There is little need for additional evidence that the statements of Fred Hiatt (Fred Hiatt) on the Washington Post editorial page about Russia and Ukraine should be treated with extreme skepticism, or even ignored altogether. Nevertheless, on Friday we were treated with a new portion of calls for the United States to impose unilateral sanctions against Russia, which became another such evidence.
But let's order. The Washington Post claims that the “anti-terrorist operation” launched by Kiev (a name in the spirit of Orwell) is going well, because President Poroshenko “resists calls to make unacceptable concessions to Moscow and its henchmen”. However, it is not. Poroshenko achieves "success" mainly because Russia is acting very restrained in terms of the operation, which can be called an ethnic cleansing carried out by the Ukrainian government against the Russian-speaking east.
This “success,” which boils down to the shelling of the civilian population, and whose victims are everyone - unarmed men and women, old people and children - led to a humanitarian crisis that is written and reported quite rarely. According to the UN High Commissioner for Refugees, more than 110 000 residents of Ukraine fled to Russia this year, and 54 000 people have become displaced within Ukraine. It should be noted that the State Department press secretary Mary Harf (Marie Harf) arrogantly dismissed these figures, demonstrating the same attitude towards the Russian inhabitants of Ukraine, which was to them throughout the crisis - as if they were subhuman.
The Washington Post further claims that Vladimir Putin "hopes to create another" frozen conflict ", with the help of which Moscow is constantly destabilizing its neighbors." This is a widespread topic of neocon talk, which does not withstand even the most superficial verification of facts. What are frozen conflicts? What, the unresolved problems of Nagorno-Karabakh or Transdniestria - is this really part of Putin’s grand neo-imperial strategy? Yes, the ambiguous status of the Georgian territories of South Ossetia and Abkhazia suggests two such frozen conflicts, but Georgia, after Saakashvili’s departure, can hardly be called destabilized.
Then the newspaper informs the reader that “it is not yet clear whether Ukrainian troops will be able to do away with the rebels, while respecting the promise to avoid civilian casualties.” I'm afraid everything is clear here. According to the UN Assistant Secretary General for Human Rights, an 423 man has been killed since April in clashes in eastern Ukraine. Yes, we note a sort of optimistic-bloodthirsty terminology - “do away”. This is another example of how alarmingly frivolous Washington is related to armed conflicts.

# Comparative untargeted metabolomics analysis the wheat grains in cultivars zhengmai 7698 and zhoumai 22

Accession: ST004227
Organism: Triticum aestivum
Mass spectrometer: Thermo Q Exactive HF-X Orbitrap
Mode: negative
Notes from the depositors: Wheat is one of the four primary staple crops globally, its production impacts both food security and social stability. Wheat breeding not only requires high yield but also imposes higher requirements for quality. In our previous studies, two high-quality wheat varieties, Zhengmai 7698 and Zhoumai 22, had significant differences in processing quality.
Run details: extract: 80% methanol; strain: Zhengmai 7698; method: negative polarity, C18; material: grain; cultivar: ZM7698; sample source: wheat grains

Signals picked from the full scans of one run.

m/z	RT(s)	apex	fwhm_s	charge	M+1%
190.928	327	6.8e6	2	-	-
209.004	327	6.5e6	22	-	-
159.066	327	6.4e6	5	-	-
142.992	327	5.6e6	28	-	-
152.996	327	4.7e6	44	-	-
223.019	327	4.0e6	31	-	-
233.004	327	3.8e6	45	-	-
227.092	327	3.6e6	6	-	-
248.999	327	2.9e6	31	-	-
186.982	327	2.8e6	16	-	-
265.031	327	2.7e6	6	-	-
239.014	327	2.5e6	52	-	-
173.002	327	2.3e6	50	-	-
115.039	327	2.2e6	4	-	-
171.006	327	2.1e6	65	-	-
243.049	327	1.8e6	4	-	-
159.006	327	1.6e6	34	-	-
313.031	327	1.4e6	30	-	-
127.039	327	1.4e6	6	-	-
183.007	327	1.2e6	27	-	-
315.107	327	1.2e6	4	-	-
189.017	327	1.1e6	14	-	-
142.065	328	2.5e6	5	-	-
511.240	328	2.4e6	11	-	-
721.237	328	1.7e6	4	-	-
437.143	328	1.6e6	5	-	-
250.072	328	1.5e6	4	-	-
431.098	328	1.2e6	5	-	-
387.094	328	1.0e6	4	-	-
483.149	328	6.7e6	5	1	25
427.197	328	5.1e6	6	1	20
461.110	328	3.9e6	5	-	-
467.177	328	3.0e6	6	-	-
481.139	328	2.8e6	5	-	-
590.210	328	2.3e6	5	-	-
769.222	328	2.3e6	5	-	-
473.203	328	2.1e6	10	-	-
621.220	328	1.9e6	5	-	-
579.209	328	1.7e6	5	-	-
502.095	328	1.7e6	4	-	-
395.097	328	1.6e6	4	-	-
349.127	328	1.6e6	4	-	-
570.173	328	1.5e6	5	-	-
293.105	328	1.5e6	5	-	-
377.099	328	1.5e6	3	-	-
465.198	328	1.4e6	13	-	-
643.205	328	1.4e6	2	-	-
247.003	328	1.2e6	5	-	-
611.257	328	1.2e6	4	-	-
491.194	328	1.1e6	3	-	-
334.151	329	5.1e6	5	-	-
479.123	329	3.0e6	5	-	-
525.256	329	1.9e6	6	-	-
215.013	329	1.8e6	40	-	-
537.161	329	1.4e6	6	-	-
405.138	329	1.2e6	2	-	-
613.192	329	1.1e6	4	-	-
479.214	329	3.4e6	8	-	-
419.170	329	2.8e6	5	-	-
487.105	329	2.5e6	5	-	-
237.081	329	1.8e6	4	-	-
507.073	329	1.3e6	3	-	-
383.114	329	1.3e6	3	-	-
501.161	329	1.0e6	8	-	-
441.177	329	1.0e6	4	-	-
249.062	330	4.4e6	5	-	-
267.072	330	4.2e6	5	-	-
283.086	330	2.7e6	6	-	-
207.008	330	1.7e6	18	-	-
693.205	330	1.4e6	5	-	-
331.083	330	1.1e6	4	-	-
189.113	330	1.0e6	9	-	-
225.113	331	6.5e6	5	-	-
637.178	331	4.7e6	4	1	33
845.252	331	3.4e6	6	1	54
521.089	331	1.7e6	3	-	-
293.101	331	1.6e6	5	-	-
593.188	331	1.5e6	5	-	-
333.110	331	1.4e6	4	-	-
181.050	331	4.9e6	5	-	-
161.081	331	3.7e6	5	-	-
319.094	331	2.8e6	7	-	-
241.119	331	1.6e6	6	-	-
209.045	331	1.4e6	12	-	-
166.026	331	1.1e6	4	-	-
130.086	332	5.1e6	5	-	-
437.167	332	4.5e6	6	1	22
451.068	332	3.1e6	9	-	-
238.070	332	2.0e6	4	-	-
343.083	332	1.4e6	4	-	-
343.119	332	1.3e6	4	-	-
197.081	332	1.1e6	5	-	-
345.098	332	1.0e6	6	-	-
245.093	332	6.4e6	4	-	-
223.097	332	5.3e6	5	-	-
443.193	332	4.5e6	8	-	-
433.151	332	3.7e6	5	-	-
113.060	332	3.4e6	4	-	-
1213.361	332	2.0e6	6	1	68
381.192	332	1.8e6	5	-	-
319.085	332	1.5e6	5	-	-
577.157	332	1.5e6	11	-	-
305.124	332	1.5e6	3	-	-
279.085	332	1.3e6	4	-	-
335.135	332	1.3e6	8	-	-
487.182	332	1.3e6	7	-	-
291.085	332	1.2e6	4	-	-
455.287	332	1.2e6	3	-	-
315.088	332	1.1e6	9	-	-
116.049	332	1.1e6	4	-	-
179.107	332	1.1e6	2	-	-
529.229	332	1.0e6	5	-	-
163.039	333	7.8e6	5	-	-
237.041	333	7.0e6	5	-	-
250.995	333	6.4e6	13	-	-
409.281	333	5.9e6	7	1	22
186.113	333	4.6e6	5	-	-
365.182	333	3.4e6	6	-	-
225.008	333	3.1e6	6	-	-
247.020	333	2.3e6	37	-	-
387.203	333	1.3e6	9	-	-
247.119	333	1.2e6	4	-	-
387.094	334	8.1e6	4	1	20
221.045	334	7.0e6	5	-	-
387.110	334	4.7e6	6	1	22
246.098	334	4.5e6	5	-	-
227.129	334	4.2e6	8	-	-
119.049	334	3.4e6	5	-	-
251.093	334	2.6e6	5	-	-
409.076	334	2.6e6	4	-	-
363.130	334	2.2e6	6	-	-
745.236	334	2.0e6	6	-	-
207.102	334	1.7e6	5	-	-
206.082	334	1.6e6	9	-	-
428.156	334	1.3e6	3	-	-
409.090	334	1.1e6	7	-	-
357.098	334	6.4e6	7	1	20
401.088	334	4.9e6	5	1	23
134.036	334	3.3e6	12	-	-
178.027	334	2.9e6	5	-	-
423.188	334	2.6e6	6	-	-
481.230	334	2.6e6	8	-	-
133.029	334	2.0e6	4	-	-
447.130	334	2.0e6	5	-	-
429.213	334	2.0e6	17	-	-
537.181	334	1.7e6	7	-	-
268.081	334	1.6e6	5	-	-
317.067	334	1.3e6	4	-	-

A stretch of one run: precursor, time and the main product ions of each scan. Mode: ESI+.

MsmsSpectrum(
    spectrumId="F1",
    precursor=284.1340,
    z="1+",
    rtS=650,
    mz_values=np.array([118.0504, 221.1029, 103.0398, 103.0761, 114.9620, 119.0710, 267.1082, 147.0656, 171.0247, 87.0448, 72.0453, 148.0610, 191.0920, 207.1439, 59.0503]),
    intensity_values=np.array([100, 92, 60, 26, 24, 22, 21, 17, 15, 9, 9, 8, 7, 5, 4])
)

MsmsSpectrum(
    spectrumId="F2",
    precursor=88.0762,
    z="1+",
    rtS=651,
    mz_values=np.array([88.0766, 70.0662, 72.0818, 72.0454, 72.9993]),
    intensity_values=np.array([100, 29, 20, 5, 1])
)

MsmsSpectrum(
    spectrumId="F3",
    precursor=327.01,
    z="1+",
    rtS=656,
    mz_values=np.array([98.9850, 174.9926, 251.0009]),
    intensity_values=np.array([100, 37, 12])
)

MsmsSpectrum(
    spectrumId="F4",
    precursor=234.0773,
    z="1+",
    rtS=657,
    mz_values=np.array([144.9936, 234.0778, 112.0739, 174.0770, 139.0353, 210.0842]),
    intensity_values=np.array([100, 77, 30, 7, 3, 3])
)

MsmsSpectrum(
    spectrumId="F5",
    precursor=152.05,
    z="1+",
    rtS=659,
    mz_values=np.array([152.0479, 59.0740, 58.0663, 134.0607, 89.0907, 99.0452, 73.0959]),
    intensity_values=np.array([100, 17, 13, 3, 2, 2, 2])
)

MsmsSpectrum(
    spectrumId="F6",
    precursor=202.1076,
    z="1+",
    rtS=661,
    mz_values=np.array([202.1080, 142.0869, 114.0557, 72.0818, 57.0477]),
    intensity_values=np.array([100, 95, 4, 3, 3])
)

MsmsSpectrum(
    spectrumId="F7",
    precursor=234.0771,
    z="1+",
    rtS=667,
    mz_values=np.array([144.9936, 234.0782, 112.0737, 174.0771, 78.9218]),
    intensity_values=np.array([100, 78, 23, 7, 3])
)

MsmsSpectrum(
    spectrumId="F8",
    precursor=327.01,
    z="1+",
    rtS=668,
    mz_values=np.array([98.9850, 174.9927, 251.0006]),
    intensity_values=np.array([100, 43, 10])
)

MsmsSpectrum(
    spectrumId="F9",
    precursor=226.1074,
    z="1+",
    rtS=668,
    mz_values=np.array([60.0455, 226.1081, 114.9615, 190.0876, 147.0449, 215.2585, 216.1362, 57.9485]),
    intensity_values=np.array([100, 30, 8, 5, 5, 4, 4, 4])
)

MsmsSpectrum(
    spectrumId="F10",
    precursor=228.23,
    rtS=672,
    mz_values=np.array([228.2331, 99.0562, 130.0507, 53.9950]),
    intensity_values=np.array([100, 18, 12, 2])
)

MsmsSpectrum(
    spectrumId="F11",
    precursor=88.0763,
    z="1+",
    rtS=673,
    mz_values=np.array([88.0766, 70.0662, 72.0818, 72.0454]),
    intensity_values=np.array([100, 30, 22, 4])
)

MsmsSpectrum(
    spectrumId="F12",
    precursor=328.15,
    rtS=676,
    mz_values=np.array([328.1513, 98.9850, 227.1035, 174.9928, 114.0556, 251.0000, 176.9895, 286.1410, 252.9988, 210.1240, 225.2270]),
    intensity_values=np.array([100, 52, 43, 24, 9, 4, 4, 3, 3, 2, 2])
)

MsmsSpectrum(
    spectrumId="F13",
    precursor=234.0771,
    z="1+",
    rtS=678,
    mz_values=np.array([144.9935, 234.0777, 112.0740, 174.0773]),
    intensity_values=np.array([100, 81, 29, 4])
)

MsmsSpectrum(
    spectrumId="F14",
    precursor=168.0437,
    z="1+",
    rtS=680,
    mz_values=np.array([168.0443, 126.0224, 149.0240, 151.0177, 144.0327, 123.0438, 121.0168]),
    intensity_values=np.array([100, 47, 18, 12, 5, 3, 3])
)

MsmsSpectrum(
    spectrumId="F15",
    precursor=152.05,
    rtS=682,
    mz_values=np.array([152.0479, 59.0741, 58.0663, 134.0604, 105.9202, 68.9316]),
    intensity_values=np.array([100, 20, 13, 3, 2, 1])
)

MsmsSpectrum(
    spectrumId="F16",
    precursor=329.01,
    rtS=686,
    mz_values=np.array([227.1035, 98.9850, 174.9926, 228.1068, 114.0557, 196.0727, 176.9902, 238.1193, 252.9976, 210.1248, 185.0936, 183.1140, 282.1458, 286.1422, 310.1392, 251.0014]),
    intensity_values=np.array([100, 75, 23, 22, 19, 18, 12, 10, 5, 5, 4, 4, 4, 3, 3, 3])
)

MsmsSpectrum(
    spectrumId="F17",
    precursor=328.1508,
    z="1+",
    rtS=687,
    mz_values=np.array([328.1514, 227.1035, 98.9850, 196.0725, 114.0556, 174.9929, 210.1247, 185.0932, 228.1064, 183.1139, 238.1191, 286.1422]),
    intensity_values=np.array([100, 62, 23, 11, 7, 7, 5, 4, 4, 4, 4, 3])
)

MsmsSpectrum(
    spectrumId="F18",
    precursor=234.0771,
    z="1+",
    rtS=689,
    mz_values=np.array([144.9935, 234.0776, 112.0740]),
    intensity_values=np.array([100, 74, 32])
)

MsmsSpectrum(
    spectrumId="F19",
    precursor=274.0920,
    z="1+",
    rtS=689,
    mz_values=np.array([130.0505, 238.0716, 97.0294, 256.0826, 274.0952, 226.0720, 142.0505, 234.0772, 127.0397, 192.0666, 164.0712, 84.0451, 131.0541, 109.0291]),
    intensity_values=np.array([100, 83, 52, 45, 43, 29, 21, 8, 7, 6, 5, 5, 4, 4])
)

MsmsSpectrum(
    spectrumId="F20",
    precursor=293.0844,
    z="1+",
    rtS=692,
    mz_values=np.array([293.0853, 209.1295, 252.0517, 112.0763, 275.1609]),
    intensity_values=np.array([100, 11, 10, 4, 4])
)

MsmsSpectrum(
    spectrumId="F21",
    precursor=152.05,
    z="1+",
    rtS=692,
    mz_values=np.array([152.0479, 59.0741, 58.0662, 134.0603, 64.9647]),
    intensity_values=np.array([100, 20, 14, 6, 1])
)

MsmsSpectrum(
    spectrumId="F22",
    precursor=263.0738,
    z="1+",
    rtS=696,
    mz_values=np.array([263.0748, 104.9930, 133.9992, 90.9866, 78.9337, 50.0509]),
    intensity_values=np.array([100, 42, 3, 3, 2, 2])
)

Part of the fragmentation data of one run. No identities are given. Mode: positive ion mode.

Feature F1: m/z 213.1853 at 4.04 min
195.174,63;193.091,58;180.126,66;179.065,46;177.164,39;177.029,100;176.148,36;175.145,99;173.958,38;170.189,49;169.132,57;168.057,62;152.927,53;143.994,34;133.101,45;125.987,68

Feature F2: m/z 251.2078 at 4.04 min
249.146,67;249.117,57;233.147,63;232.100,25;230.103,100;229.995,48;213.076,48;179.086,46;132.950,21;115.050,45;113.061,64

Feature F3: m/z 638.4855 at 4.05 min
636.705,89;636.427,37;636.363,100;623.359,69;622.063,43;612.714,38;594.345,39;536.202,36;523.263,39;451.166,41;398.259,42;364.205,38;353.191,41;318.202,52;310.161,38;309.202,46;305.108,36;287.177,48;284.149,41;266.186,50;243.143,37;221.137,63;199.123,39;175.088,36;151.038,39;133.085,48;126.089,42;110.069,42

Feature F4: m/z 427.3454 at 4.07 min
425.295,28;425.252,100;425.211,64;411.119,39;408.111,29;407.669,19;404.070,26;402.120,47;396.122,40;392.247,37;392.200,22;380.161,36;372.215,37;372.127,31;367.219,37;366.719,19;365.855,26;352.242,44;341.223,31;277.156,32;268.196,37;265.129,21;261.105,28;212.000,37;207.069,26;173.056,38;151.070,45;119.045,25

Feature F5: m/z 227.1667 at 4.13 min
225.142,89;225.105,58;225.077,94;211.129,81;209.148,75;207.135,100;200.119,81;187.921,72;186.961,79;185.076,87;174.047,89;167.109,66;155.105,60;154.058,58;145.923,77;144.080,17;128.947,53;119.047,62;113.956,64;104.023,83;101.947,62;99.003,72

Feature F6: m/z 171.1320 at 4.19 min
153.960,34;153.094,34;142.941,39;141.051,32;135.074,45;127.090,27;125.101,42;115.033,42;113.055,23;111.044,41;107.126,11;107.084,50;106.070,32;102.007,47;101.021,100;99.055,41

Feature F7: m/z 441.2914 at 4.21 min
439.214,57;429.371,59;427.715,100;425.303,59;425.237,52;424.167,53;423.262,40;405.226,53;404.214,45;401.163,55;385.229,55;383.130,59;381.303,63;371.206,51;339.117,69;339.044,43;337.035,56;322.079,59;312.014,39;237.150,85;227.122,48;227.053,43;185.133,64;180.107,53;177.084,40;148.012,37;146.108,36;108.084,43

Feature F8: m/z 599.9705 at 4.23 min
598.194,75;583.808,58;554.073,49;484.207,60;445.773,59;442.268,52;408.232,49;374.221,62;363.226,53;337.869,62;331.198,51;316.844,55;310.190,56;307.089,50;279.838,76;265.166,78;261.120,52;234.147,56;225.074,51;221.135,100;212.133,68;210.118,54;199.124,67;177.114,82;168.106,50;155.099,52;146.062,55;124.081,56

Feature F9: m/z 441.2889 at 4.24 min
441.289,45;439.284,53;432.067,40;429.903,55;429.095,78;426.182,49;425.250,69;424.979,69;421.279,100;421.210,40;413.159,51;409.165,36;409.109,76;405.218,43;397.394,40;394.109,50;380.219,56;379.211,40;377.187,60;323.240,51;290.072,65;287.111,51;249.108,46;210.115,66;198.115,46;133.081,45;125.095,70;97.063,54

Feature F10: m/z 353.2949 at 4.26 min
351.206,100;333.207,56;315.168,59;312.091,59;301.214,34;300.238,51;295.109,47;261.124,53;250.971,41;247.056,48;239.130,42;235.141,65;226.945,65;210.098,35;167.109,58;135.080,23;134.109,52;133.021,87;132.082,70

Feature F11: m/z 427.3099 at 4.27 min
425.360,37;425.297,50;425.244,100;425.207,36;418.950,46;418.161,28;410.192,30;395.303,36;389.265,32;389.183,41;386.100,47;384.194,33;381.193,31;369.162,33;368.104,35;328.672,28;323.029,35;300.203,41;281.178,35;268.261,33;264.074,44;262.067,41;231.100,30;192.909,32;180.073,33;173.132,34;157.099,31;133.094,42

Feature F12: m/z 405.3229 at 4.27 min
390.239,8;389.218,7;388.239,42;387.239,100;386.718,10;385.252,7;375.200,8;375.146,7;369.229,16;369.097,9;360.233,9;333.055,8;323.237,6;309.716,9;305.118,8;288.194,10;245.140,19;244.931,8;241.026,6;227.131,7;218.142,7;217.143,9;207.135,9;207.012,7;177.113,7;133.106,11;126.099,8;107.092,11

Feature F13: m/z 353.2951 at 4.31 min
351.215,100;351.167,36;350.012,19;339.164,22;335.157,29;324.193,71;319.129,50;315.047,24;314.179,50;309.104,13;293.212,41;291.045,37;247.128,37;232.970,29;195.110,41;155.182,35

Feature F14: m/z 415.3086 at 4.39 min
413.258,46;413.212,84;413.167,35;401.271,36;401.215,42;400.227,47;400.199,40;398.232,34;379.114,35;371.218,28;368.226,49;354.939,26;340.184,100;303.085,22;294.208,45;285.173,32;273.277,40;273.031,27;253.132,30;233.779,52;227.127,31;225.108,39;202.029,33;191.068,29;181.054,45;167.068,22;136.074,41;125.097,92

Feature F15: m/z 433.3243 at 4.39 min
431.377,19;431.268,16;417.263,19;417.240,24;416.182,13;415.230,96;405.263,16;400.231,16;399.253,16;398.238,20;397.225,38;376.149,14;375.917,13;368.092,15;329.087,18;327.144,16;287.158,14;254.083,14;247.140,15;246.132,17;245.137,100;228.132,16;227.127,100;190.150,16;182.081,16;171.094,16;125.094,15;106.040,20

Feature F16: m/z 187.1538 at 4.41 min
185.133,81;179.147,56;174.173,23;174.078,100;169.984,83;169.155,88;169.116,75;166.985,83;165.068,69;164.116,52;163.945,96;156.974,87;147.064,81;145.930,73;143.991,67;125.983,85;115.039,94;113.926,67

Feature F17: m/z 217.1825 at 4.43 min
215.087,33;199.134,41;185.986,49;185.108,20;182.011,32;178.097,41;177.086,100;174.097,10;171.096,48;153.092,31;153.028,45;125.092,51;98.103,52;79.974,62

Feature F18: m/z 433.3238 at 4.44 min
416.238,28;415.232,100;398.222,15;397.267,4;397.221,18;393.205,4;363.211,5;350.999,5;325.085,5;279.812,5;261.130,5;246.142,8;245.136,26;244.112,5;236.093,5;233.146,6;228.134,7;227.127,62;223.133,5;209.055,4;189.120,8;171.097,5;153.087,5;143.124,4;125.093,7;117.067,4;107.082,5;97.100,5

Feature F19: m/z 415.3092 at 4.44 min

The editorial concludes with a call for the United States to impose unilateral sanctions against Russia. It says: “The United States has the ability to introduce crushing sanctions against Russia, especially through the banking system. If the Ukrainian government can act without the permission of France and Germany, so can the United States. ” A couple of comments. First, there is no evidence that sanctions will or will have at least some impact on Russia's behavior. On the contrary, it is enough to analyze the events after the introduction of the “Magnitsky list” to understand: provocations of this kind will only lead to the fact that Russia will respond the same.
In fact, as Daniel Larison (Daniel Larison) notes, “it looks like the punitive measures of the West benefit Moscow because they give it something that can be ignored and which can be openly neglected”. The original premise of the editorial also suffers from flaws. It seems that the Washington Post believes that the administration will impose a sufficiently tough sanctions regime, due to which the Russians will refuse to support the rebels. However, it is completely incomprehensible whether the administration has such capabilities. And it is even more incomprehensible whether the Russian state has the ability to recall the rebels. Influence? Of course. Full control? Hardly.
Further. The Washington Post readily forgets the fact that the right flank in Russia is more and more insistently demanding action from Vladimir Putin. Hyatt and Co. imagine the Russian autocracy that exists in their imagination. According to them, Putin is the only person who makes decisions in Russia who can afford not to pay attention to the policy around him.
As a result, in this article there is a demand for the US to start an economic war against Russia. At the same time, the author revels in the real war that Kiev is waging against armed insurgents as well as against unarmed civilians. Or maybe the Washington Post wants to turn this new cold war into a “hot” war?